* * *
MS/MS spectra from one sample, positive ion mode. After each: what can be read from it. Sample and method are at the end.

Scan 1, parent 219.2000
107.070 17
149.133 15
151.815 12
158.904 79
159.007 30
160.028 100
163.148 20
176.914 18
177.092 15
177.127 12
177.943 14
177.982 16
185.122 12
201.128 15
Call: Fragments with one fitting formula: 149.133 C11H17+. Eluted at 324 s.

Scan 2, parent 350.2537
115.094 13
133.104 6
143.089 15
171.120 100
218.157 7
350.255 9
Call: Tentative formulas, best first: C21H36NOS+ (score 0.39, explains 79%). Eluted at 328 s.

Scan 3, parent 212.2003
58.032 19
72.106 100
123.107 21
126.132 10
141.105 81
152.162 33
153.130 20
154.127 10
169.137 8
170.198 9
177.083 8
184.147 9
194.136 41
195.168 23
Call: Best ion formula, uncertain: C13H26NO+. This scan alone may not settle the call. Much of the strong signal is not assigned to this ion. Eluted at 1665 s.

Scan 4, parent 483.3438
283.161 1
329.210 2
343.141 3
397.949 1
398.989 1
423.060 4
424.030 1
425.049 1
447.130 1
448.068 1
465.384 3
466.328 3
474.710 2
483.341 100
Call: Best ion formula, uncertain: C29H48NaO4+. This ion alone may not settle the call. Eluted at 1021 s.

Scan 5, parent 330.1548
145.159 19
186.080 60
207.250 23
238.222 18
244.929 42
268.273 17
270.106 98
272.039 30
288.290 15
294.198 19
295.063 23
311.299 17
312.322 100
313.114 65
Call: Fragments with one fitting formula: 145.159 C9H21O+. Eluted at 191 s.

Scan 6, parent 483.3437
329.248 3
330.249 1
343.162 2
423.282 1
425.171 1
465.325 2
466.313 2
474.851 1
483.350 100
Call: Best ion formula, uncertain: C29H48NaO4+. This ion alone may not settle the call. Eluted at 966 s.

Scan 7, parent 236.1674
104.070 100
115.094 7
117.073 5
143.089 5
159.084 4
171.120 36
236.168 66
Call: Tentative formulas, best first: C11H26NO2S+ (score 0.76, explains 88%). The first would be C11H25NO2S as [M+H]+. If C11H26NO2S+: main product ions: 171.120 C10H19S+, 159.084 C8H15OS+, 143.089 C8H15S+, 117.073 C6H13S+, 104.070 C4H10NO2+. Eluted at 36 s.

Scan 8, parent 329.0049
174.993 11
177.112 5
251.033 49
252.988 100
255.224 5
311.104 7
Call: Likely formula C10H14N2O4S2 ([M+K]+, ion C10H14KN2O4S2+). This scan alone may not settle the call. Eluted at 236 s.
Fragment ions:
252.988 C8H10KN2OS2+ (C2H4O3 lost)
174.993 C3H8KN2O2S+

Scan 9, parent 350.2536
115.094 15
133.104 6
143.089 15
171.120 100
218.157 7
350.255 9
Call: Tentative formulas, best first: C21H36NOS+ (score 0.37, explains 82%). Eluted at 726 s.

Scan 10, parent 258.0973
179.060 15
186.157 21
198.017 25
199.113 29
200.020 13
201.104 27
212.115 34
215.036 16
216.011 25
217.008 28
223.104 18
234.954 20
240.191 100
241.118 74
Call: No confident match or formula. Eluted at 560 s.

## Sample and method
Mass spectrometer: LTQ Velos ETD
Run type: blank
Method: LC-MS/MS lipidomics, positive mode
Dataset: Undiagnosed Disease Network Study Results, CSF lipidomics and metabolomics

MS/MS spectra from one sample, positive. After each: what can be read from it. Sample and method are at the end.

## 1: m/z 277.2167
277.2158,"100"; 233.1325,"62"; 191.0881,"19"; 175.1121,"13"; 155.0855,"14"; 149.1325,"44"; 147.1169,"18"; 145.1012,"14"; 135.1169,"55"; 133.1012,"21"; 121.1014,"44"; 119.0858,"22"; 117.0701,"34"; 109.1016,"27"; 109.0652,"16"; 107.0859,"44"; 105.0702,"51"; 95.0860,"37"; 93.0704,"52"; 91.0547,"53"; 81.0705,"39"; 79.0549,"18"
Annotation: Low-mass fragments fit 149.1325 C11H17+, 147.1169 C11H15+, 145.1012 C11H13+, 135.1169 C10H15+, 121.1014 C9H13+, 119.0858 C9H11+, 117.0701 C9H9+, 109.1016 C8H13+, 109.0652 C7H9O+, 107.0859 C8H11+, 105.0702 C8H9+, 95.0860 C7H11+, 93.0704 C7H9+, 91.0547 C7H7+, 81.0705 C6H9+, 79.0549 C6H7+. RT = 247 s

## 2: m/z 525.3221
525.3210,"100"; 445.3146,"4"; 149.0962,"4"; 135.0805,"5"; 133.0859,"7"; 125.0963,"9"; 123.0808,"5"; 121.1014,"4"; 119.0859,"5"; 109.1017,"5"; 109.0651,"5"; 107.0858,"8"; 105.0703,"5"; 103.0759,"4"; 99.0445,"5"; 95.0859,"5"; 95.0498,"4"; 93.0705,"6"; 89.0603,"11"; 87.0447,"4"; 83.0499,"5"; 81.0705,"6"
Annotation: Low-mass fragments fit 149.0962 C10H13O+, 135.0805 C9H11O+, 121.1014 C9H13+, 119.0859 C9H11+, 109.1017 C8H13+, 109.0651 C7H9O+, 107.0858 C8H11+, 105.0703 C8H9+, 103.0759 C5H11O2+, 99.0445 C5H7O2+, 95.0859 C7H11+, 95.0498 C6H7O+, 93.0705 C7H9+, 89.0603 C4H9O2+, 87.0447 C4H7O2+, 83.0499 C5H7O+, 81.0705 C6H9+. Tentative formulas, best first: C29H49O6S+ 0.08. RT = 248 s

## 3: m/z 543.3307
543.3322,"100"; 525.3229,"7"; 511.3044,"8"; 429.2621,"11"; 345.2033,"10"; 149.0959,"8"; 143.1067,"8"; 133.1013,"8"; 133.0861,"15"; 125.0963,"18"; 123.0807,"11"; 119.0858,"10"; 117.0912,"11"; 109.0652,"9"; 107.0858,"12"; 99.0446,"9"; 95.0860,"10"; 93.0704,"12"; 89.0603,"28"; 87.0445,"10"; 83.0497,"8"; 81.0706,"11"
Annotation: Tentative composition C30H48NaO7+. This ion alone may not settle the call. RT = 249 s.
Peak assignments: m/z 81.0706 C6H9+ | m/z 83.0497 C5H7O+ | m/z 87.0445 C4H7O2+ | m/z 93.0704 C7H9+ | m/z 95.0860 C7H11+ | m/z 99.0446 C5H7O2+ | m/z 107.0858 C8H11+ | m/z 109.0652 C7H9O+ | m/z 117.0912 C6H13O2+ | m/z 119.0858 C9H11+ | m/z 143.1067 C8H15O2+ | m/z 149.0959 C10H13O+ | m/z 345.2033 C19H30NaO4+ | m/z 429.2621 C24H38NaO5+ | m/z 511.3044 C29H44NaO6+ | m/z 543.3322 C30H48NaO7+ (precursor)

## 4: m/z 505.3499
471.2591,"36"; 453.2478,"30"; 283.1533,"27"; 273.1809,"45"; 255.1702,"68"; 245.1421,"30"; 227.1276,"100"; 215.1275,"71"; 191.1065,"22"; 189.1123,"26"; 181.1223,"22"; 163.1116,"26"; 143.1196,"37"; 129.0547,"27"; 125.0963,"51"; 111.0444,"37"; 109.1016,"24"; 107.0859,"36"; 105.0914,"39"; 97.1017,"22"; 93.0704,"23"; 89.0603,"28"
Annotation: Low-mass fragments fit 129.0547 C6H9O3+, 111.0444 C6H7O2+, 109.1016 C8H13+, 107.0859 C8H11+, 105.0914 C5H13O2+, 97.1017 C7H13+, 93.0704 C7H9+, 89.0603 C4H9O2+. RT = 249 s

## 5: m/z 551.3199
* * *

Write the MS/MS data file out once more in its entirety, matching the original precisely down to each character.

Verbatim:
MS/MS spectra from one sample, positive ion mode. After each: what can be read from it. Sample and method are at the end.

Scan 1, parent 219.2000
107.070 17
149.133 15
151.815 12
158.904 79
159.007 30
160.028 100
163.148 20
176.914 18
177.092 15
177.127 12
177.943 14
177.982 16
185.122 12
201.128 15
Call: Fragments with one fitting formula: 149.133 C11H17+. Eluted at 324 s.

Scan 2, parent 350.2537
115.094 13
133.104 6
143.089 15
171.120 100
218.157 7
350.255 9
Call: Tentative formulas, best first: C21H36NOS+ (score 0.39, explains 79%). Eluted at 328 s.

Scan 3, parent 212.2003
58.032 19
72.106 100
123.107 21
126.132 10
141.105 81
152.162 33
153.130 20
154.127 10
169.137 8
170.198 9
177.083 8
184.147 9
194.136 41
195.168 23
Call: Best ion formula, uncertain: C13H26NO+. This scan alone may not settle the call. Much of the strong signal is not assigned to this ion. Eluted at 1665 s.

Scan 4, parent 483.3438
283.161 1
329.210 2
343.141 3
397.949 1
398.989 1
423.060 4
424.030 1
425.049 1
447.130 1
448.068 1
465.384 3
466.328 3
474.710 2
483.341 100
Call: Best ion formula, uncertain: C29H48NaO4+. This ion alone may not settle the call. Eluted at 1021 s.

Scan 5, parent 330.1548
145.159 19
186.080 60
207.250 23
238.222 18
244.929 42
268.273 17
270.106 98
272.039 30
288.290 15
294.198 19
295.063 23
311.299 17
312.322 100
313.114 65
Call: Fragments with one fitting formula: 145.159 C9H21O+. Eluted at 191 s.

Scan 6, parent 483.3437
329.248 3
330.249 1
343.162 2
423.282 1
425.171 1
465.325 2
466.313 2
474.851 1
483.350 100
Call: Best ion formula, uncertain: C29H48NaO4+. This ion alone may not settle the call. Eluted at 966 s.

Scan 7, parent 236.1674
104.070 100
115.094 7
117.073 5
143.089 5
159.084 4
171.120 36
236.168 66
Call: Tentative formulas, best first: C11H26NO2S+ (score 0.76, explains 88%). The first would be C11H25NO2S as [M+H]+. If C11H26NO2S+: main product ions: 171.120 C10H19S+, 159.084 C8H15OS+, 143.089 C8H15S+, 117.073 C6H13S+, 104.070 C4H10NO2+. Eluted at 36 s.

Scan 8, parent 329.0049
174.993 11
177.112 5
251.033 49
252.988 100
255.224 5
311.104 7
Call: Likely formula C10H14N2O4S2 ([M+K]+, ion C10H14KN2O4S2+). This scan alone may not settle the call. Eluted at 236 s.
Fragment ions:
252.988 C8H10KN2OS2+ (C2H4O3 lost)
174.993 C3H8KN2O2S+

Scan 9, parent 350.2536
115.094 15
133.104 6
143.089 15
171.120 100
218.157 7
350.255 9
Call: Tentative formulas, best first: C21H36NOS+ (score 0.37, explains 82%). Eluted at 726 s.

Scan 10, parent 258.0973
179.060 15
186.157 21
198.017 25
199.113 29
200.020 13
201.104 27
212.115 34
215.036 16
216.011 25
217.008 28
223.104 18
234.954 20
240.191 100
241.118 74
Call: No confident match or formula. Eluted at 560 s.

## Sample and method
Mass spectrometer: LTQ Velos ETD
Run type: blank
Method: LC-MS/MS lipidomics, positive mode
Dataset: Undiagnosed Disease Network Study Results, CSF lipidomics and metabolomics

MS/MS spectra from one sample, positive. After each: what can be read from it. Sample and method are at the end.

## 1: m/z 277.2167
277.2158,"100"; 233.1325,"62"; 191.0881,"19"; 175.1121,"13"; 155.0855,"14"; 149.1325,"44"; 147.1169,"18"; 145.1012,"14"; 135.1169,"55"; 133.1012,"21"; 121.1014,"44"; 119.0858,"22"; 117.0701,"34"; 109.1016,"27"; 109.0652,"16"; 107.0859,"44"; 105.0702,"51"; 95.0860,"37"; 93.0704,"52"; 91.0547,"53"; 81.0705,"39"; 79.0549,"18"
Annotation: Low-mass fragments fit 149.1325 C11H17+, 147.1169 C11H15+, 145.1012 C11H13+, 135.1169 C10H15+, 121.1014 C9H13+, 119.0858 C9H11+, 117.0701 C9H9+, 109.1016 C8H13+, 109.0652 C7H9O+, 107.0859 C8H11+, 105.0702 C8H9+, 95.0860 C7H11+, 93.0704 C7H9+, 91.0547 C7H7+, 81.0705 C6H9+, 79.0549 C6H7+. RT = 247 s

## 2: m/z 525.3221
525.3210,"100"; 445.3146,"4"; 149.0962,"4"; 135.0805,"5"; 133.0859,"7"; 125.0963,"9"; 123.0808,"5"; 121.1014,"4"; 119.0859,"5"; 109.1017,"5"; 109.0651,"5"; 107.0858,"8"; 105.0703,"5"; 103.0759,"4"; 99.0445,"5"; 95.0859,"5"; 95.0498,"4"; 93.0705,"6"; 89.0603,"11"; 87.0447,"4"; 83.0499,"5"; 81.0705,"6"
Annotation: Low-mass fragments fit 149.0962 C10H13O+, 135.0805 C9H11O+, 121.1014 C9H13+, 119.0859 C9H11+, 109.1017 C8H13+, 109.0651 C7H9O+, 107.0858 C8H11+, 105.0703 C8H9+, 103.0759 C5H11O2+, 99.0445 C5H7O2+, 95.0859 C7H11+, 95.0498 C6H7O+, 93.0705 C7H9+, 89.0603 C4H9O2+, 87.0447 C4H7O2+, 83.0499 C5H7O+, 81.0705 C6H9+. Tentative formulas, best first: C29H49O6S+ 0.08. RT = 248 s

## 3: m/z 543.3307
543.3322,"100"; 525.3229,"7"; 511.3044,"8"; 429.2621,"11"; 345.2033,"10"; 149.0959,"8"; 143.1067,"8"; 133.1013,"8"; 133.0861,"15"; 125.0963,"18"; 123.0807,"11"; 119.0858,"10"; 117.0912,"11"; 109.0652,"9"; 107.0858,"12"; 99.0446,"9"; 95.0860,"10"; 93.0704,"12"; 89.0603,"28"; 87.0445,"10"; 83.0497,"8"; 81.0706,"11"
Annotation: Tentative composition C30H48NaO7+. This ion alone may not settle the call. RT = 249 s.
Peak assignments: m/z 81.0706 C6H9+ | m/z 83.0497 C5H7O+ | m/z 87.0445 C4H7O2+ | m/z 93.0704 C7H9+ | m/z 95.0860 C7H11+ | m/z 99.0446 C5H7O2+ | m/z 107.0858 C8H11+ | m/z 109.0652 C7H9O+ | m/z 117.0912 C6H13O2+ | m/z 119.0858 C9H11+ | m/z 143.1067 C8H15O2+ | m/z 149.0959 C10H13O+ | m/z 345.2033 C19H30NaO4+ | m/z 429.2621 C24H38NaO5+ | m/z 511.3044 C29H44NaO6+ | m/z 543.3322 C30H48NaO7+ (precursor)

## 4: m/z 505.3499
471.2591,"36"; 453.2478,"30"; 283.1533,"27"; 273.1809,"45"; 255.1702,"68"; 245.1421,"30"; 227.1276,"100"; 215.1275,"71"; 191.1065,"22"; 189.1123,"26"; 181.1223,"22"; 163.1116,"26"; 143.1196,"37"; 129.0547,"27"; 125.0963,"51"; 111.0444,"37"; 109.1016,"24"; 107.0859,"36"; 105.0914,"39"; 97.1017,"22"; 93.0704,"23"; 89.0603,"28"
Annotation: Low-mass fragments fit 129.0547 C6H9O3+, 111.0444 C6H7O2+, 109.1016 C8H13+, 107.0859 C8H11+, 105.0914 C5H13O2+, 97.1017 C7H13+, 93.0704 C7H9+, 89.0603 C4H9O2+. RT = 249 s

## 5: m/z 551.3199